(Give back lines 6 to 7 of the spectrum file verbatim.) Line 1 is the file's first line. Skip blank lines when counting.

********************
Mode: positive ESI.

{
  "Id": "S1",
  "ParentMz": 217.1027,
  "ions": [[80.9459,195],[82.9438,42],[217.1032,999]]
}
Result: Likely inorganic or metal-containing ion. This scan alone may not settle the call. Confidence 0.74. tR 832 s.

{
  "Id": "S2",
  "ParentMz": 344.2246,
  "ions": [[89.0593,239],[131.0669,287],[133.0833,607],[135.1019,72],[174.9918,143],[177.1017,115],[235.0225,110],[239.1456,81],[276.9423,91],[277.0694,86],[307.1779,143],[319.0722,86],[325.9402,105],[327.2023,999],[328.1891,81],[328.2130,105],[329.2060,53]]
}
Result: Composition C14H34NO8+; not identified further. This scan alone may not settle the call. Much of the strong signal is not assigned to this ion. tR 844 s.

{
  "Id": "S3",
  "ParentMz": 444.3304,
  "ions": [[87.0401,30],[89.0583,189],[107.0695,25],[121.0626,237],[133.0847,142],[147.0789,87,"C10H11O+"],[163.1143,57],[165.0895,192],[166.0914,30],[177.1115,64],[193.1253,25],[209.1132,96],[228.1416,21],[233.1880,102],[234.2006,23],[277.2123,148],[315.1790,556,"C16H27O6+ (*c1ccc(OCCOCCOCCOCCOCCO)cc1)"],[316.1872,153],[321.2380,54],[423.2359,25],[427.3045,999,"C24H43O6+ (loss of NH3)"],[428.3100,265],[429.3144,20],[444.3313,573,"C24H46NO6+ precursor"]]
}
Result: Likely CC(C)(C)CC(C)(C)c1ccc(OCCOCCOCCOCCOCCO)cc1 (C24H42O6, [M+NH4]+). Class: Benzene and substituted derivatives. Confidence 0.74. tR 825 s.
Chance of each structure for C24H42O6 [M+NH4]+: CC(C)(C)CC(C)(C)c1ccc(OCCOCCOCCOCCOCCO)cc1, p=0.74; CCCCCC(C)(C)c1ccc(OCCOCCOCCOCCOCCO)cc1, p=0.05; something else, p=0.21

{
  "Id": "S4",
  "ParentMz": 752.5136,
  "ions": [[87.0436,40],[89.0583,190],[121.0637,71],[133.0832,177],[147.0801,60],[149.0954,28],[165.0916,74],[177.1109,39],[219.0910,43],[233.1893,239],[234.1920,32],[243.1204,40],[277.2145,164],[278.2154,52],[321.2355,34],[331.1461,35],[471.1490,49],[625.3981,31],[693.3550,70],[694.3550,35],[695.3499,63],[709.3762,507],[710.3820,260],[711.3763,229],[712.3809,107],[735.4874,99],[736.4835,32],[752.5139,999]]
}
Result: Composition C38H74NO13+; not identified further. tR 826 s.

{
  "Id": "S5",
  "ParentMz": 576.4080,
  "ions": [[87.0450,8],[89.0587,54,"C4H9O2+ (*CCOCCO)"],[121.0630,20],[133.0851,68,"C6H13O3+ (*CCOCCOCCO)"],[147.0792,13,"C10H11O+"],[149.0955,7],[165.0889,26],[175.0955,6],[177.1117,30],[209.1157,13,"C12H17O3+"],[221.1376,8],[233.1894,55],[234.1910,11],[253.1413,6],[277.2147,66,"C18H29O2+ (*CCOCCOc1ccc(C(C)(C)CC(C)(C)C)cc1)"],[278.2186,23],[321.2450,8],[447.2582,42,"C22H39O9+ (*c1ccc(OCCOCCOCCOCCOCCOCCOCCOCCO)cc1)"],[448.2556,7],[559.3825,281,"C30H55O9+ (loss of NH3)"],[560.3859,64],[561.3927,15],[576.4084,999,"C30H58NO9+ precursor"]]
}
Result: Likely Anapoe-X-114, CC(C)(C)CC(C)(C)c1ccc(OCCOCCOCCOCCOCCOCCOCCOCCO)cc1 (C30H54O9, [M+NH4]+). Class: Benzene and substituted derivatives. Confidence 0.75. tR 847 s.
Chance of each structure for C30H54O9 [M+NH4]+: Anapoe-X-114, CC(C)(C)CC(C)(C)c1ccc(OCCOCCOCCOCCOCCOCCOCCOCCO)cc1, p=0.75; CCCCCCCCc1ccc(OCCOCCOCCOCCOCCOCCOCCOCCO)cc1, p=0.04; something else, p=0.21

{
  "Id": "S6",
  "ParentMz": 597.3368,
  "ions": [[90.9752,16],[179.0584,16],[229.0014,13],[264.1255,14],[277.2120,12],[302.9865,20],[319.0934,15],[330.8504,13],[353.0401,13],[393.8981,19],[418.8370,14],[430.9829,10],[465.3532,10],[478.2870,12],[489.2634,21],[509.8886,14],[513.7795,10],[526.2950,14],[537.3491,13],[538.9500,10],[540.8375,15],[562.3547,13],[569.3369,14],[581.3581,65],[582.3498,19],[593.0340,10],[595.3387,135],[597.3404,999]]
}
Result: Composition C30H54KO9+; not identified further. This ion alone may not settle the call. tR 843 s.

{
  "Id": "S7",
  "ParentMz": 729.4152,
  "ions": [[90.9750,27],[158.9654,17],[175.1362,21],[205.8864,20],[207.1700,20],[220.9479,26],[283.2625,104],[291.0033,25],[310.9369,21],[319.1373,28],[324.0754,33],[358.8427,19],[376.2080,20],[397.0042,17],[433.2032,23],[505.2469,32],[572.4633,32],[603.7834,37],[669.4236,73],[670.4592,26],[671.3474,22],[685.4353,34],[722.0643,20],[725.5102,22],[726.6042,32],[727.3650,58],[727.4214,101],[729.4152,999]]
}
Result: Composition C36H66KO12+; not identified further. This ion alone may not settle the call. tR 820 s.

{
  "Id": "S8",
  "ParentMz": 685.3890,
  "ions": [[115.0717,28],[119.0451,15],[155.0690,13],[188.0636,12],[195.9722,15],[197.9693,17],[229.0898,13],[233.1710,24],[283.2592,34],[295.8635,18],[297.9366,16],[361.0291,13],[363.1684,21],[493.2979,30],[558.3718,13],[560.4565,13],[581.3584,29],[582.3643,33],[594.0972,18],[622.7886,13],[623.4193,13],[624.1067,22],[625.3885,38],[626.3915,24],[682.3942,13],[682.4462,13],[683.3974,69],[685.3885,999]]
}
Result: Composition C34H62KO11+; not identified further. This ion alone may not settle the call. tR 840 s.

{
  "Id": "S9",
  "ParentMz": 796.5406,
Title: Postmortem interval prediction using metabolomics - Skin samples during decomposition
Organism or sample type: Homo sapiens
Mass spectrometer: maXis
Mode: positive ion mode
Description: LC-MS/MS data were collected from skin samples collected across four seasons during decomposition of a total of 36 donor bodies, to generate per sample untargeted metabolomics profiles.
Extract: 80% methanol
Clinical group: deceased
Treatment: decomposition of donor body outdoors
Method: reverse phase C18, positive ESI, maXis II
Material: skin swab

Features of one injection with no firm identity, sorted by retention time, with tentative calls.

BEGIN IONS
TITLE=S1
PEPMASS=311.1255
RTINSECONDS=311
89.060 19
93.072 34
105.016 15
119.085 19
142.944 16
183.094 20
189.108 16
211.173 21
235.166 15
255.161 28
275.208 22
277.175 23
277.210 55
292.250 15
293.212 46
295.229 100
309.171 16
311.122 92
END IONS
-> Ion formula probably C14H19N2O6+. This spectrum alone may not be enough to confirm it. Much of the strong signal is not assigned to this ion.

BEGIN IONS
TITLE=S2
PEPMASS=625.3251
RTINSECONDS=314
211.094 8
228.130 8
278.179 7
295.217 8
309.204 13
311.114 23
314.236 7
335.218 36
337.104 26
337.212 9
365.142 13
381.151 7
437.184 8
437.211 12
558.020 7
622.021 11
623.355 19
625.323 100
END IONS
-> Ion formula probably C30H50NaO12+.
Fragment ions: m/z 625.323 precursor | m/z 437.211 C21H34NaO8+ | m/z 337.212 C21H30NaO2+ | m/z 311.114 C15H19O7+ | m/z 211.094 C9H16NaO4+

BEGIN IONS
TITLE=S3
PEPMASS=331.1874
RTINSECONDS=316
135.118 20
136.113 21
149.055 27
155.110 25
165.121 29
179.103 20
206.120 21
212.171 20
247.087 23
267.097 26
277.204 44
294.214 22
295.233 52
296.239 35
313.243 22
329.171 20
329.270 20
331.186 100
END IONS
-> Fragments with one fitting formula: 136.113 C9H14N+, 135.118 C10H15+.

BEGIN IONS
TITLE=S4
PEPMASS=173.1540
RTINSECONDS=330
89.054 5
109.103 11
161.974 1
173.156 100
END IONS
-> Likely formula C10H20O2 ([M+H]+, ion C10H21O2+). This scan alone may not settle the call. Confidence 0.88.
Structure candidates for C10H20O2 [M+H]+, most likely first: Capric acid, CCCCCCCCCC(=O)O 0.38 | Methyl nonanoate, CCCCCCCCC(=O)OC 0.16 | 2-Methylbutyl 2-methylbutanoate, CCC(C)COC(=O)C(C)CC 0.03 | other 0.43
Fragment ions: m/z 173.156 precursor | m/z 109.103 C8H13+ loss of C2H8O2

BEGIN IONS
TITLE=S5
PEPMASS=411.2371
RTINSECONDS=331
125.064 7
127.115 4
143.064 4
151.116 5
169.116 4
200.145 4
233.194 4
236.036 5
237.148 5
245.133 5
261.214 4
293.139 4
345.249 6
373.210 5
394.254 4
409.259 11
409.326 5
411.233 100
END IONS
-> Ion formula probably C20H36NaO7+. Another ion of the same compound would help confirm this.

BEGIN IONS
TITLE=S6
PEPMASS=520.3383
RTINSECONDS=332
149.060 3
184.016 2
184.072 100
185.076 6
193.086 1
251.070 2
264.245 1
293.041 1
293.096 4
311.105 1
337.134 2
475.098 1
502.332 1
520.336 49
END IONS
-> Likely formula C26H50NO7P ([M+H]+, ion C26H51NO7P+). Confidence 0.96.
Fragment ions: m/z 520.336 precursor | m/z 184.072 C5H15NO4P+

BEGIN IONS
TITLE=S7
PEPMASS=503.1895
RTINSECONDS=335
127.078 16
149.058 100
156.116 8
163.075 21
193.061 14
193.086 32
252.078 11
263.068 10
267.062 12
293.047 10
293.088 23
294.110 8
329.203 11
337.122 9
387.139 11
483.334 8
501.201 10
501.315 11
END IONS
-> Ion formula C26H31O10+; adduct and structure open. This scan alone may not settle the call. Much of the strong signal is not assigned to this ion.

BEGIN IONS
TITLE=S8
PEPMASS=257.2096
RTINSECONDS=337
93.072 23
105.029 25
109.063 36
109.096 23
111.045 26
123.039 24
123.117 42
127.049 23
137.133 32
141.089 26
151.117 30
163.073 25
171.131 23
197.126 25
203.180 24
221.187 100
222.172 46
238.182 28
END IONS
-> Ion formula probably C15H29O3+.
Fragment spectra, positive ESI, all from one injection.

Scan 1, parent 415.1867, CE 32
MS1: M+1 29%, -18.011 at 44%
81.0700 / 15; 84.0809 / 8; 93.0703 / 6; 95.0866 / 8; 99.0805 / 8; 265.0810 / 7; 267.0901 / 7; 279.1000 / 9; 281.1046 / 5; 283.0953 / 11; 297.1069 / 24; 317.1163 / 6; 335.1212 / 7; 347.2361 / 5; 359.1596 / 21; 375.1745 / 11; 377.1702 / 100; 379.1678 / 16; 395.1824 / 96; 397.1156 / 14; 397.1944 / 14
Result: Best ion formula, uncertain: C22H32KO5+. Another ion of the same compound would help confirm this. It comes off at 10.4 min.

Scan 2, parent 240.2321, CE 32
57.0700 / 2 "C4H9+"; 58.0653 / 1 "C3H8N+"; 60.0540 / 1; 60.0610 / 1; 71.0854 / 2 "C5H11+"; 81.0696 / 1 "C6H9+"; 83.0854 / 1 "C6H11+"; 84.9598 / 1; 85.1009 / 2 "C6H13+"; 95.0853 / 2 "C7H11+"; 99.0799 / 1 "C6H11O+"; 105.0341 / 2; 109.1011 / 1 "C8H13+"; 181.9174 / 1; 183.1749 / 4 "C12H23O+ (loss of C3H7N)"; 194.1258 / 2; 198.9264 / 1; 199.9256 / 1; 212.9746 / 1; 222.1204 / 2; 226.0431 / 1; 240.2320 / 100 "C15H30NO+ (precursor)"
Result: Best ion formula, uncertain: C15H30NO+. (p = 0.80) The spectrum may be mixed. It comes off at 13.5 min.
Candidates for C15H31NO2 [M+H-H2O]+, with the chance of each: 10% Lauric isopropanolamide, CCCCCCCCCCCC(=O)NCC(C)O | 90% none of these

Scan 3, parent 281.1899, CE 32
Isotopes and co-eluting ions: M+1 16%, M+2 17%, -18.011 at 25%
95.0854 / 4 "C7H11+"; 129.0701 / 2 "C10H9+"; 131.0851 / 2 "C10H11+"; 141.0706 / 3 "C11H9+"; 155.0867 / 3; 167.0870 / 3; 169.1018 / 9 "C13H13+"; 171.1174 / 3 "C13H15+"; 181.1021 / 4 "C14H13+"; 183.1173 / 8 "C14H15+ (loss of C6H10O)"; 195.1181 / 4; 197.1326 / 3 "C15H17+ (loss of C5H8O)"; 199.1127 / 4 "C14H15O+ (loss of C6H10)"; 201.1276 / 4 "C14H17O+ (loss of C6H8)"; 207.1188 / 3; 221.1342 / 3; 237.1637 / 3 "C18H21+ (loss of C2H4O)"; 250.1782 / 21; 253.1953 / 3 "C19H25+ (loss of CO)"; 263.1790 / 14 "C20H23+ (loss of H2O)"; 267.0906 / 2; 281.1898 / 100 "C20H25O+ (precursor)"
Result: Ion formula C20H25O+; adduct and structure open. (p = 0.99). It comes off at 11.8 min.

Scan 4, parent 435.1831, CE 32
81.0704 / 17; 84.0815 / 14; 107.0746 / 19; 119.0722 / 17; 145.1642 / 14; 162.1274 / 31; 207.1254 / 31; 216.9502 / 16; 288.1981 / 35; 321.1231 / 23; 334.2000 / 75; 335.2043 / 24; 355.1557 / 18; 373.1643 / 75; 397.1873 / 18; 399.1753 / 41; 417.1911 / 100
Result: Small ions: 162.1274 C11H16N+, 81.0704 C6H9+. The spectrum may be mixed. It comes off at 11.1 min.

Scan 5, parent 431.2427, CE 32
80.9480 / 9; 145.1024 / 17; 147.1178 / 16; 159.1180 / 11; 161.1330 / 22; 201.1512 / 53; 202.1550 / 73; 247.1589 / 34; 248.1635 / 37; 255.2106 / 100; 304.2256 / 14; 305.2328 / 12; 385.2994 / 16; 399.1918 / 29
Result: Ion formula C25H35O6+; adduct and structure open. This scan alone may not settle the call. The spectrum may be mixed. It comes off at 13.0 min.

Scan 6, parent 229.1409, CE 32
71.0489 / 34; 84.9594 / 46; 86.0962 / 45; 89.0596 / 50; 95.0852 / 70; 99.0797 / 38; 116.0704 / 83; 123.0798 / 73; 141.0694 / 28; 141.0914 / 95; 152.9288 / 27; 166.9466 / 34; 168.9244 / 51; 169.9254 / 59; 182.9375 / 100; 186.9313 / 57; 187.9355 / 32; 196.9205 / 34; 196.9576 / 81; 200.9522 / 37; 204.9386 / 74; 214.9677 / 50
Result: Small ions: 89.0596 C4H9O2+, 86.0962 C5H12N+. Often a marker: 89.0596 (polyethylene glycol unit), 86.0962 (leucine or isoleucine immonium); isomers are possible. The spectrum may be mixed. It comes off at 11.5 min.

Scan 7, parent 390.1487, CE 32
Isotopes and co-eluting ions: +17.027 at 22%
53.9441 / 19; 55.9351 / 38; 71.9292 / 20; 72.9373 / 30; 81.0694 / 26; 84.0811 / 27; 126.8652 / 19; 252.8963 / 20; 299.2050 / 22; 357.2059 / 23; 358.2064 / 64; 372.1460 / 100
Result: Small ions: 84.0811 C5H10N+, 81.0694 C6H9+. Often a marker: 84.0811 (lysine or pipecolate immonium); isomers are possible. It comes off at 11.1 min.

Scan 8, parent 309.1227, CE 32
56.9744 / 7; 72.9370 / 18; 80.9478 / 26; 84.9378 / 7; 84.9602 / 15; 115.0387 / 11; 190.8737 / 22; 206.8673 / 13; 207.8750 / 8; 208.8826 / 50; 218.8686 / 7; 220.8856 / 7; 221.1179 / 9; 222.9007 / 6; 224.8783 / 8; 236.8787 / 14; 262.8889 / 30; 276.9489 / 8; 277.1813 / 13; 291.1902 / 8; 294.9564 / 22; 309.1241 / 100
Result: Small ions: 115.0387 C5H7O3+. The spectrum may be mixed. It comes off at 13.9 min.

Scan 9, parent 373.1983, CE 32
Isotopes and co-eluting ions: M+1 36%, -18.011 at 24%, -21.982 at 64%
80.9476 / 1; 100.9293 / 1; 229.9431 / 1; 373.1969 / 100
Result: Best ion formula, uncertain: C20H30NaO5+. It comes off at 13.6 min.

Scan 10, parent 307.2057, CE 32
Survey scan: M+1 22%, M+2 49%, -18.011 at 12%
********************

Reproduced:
}
Result: Likely inorganic or metal-containing ion. This scan alone may not settle the call. Confidence 0.74. tR 832 s.